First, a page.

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From Aya Makarova in St Petersburg, Russia:
I have a question about "Falcon in the Dive." You see, the whole song sounds as if it came from a man who hardly knows what "love" is. It seems to be a story of vanity and disappointment rather than anything else. But then suddenly Chauvelin sings, "there was a dream - a dying ember." It is maybe the first and only time he allows himself a metaphor, and a strikingly romantic one, and all at once it seems to be that it wasn't the Revolution he's been talking about at all. Is this so, indeed? How do these two aspects of his personality go together? Does he really mean Marguerite when referring to this dream, or rather the ideals of his youth? What are your original thoughts on this metaphor, why does it come up?

Thursday, 5 June 2003

Dear Aya,

Thank you for your very interesting question. I always intended Chauvelin to be a complicated character and it's nice when people pick up on his ambiguities. I don't believe a villain is ever just a villain, nor is a hero ever completely a hero. Percy has his own flaws of blindness and pride, just as Chauvelin has some redeeming qualities, primarily a loyalty to old ideals in which he once believed.

First of all, you are right to think that Chauvelin does not really know what "love" is. He is a creature of obsessions- obsessed with Marguerite (not in love with her), obsessed with catching Percy, and, long ago, obsessed with the original ideals of the French Revolution. The "dying ember" refers to this- ideals which have grown blurry, almost forgotten in the day-to-day furor. As you may know, the Revolution became bloodier and bloodier with the years and ultimately went off track. By the end, innocent people were killed by the thousands. The Baroness wrote the original Scarlet Pimpernel with this in mind. She created Sir Percy as a composite of many Englishmen (and French) who tried to save innocent people from going to the guillotine. Chauvelin is representative of all the French soldiers who continued to kill, even when those killings became random, even when there was confusion in their own hearts. Perhaps it's a bit like Nazis who killed under order even when they knew deep down inside that the original reason for war had become perverted, twisted, evil.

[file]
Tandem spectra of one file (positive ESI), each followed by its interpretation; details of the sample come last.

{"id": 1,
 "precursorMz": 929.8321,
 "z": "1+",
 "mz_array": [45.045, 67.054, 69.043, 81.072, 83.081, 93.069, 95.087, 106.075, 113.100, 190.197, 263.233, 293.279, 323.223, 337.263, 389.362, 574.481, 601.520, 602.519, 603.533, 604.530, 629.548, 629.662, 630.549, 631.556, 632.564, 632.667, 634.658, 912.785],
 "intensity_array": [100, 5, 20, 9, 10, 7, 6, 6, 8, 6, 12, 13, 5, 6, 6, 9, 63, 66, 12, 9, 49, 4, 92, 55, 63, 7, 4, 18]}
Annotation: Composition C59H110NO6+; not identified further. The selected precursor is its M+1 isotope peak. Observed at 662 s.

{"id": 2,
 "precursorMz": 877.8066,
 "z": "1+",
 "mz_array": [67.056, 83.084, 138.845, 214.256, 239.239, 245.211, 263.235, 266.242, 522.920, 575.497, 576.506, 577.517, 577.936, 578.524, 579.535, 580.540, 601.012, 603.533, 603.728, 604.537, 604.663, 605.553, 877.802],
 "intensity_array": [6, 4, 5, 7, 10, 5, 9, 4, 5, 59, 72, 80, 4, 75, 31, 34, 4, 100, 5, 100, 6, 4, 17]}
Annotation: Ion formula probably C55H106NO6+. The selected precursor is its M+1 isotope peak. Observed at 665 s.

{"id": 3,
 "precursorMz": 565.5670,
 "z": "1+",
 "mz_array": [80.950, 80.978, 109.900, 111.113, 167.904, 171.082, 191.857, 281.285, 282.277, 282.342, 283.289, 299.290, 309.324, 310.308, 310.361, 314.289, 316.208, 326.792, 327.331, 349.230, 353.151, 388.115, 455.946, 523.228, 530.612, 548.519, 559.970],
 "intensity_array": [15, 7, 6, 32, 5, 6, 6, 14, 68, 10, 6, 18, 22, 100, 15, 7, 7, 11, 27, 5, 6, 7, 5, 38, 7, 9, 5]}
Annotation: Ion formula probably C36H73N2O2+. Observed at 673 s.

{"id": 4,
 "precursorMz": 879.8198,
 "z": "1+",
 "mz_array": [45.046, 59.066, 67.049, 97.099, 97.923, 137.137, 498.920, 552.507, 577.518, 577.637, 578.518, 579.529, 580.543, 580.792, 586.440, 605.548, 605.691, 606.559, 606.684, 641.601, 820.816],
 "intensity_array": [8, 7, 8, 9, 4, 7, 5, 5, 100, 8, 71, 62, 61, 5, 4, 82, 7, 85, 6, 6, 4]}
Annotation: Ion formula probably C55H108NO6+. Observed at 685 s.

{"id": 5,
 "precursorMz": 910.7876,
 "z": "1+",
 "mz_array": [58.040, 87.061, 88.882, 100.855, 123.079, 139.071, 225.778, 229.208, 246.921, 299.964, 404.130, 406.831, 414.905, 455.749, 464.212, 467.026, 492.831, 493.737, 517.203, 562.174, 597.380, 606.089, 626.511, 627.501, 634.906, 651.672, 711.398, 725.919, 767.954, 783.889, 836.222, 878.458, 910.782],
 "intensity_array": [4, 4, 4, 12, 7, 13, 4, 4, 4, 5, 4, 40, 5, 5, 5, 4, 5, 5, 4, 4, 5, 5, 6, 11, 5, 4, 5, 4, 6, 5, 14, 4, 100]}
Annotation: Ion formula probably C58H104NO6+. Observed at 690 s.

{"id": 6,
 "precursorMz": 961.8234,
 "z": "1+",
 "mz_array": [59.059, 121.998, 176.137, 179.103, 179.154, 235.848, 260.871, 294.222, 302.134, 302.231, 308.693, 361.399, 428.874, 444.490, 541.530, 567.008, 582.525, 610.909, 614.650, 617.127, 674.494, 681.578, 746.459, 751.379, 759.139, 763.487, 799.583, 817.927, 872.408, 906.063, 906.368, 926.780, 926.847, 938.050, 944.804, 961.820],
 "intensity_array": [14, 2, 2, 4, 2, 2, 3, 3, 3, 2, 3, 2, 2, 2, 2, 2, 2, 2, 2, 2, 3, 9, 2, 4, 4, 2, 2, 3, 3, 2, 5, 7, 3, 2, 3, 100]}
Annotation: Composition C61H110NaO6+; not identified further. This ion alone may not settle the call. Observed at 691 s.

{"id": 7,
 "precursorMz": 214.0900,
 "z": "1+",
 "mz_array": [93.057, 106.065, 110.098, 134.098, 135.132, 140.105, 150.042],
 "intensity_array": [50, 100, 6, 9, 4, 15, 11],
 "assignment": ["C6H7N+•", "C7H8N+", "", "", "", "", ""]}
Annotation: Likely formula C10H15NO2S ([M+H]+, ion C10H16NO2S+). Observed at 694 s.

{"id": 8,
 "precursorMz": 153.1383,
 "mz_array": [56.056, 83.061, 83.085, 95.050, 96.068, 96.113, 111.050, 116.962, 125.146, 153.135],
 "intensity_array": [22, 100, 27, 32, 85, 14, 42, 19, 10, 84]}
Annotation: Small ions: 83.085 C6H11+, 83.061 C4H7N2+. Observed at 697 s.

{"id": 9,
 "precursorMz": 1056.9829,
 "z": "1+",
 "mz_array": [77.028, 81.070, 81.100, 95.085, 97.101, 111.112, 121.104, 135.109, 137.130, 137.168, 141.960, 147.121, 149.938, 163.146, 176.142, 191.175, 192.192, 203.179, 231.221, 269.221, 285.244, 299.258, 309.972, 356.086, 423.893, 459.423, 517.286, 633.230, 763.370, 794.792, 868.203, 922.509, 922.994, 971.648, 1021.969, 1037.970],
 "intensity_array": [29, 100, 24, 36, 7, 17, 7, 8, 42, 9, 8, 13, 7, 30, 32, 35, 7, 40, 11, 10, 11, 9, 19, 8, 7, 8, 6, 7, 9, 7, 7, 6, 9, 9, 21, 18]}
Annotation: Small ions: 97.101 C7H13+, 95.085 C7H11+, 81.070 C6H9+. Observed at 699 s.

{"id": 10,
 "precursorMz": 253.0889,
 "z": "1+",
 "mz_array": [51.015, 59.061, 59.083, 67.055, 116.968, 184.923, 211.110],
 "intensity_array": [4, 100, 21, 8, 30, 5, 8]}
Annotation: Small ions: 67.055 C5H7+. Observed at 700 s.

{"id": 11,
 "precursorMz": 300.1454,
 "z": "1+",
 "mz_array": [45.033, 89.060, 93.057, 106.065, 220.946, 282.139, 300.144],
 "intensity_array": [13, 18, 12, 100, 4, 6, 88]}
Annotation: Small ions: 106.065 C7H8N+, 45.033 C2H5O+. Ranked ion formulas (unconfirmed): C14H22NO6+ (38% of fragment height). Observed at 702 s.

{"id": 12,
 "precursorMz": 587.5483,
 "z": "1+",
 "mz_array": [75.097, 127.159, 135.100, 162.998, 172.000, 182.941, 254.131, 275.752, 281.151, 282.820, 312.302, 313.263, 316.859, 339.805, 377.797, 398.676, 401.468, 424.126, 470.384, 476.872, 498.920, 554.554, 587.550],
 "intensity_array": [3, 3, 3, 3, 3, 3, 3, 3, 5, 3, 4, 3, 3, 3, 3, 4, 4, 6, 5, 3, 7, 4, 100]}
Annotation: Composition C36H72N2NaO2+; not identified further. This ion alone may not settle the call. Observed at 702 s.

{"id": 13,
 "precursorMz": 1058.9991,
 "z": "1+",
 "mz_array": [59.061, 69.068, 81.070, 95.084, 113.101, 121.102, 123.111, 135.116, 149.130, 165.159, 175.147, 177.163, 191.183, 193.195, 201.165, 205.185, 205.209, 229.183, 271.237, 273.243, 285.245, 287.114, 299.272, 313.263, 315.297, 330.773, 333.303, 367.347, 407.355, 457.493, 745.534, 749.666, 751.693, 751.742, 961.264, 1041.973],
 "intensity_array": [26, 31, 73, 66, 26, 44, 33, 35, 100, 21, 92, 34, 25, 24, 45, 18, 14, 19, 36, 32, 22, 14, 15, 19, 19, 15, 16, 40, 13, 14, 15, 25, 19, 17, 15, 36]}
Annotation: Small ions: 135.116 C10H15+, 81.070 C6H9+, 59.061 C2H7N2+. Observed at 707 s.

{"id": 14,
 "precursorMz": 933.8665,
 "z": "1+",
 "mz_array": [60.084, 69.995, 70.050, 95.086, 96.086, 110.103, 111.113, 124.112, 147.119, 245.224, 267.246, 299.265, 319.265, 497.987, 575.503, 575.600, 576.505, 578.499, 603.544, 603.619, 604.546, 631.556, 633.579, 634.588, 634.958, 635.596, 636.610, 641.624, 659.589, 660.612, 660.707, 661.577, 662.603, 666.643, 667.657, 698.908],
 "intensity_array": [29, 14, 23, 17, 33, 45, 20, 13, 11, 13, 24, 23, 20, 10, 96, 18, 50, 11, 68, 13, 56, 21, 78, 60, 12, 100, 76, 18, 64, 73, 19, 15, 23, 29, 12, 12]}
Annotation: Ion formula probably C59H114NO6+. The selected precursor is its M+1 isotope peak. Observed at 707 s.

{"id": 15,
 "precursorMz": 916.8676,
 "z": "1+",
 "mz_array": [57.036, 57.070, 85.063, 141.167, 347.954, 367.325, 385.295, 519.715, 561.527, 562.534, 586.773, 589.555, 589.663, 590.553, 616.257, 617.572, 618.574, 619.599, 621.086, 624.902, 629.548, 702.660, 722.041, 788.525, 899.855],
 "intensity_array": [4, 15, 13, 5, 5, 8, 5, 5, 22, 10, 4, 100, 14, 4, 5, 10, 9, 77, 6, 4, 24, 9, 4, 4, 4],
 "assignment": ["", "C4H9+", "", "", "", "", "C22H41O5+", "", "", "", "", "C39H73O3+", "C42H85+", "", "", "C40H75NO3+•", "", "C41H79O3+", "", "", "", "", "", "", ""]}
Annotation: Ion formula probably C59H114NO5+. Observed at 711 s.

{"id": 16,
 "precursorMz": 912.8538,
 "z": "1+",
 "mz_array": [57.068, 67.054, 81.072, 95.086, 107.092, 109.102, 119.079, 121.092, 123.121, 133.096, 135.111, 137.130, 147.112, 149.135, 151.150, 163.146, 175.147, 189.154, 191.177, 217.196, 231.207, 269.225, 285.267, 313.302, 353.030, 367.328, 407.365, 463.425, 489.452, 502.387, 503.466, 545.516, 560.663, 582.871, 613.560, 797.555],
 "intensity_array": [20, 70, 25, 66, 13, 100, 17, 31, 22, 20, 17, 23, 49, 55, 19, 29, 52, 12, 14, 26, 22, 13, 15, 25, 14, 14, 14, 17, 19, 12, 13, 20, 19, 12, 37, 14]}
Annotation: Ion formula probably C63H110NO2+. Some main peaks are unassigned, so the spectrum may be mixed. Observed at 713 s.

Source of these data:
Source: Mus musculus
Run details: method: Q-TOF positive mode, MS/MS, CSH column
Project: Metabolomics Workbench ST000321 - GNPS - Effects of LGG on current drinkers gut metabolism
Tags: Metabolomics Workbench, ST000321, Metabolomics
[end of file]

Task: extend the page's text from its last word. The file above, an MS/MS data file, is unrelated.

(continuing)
"Falcon in the Dive" is the song which penetrates most deeply into Chauvelin's psyche. In "Falcon," we see his fury, his panic- he has to catch this man who is turning his life, his very purpose into a joke. He knows he's not a savior ("wasn't born to walk on water") and he knows he's not a devil ("wasn't born to sack and slaughter"), but he will do whatever he has to do to catch his enemy, to justify all the years of killing. I try to point out in the song all the obstacles in his path. One is that Percy is a "phantom"- simply impossible to find. Another is that he's growing older- it's not so easy to run an army and catch the enemy when he's aging and not as quick as he used to be. But he tells himself that even "tremulous stars still glitter," and he will survive, harden and chill his heart, and swoop down for the kill. But perhaps the biggest and subtlest obstacle in his path is the image you have mentioned, Aya: he has trouble remembering what he's fighting for. His whole world grows murky around him. He does not remember the exact "dream" anymore. Why did this revolution begin? Why is it still going on? Why has it become a hell where blood runs so deep and life has become so cheap? He can't answer these questions, and so he must put on blinders and drive forward, believing that somehow he will resurrect the original dream of the revolution and thus justify his actions. He has to rev himself up into a frenzy- into a dark killing machine- in order not to admit to himself that he's lost the dream.

I hope that answers your question. I would not say that "Falcon" is a song of "vanity" for Chauvelin- it is more a song of desperation. He has finally come face to face with "survival of the fittest". He's at the end of his rope and very possibly near the end of his life. There is no longer a choice except to become a falcon in the dive.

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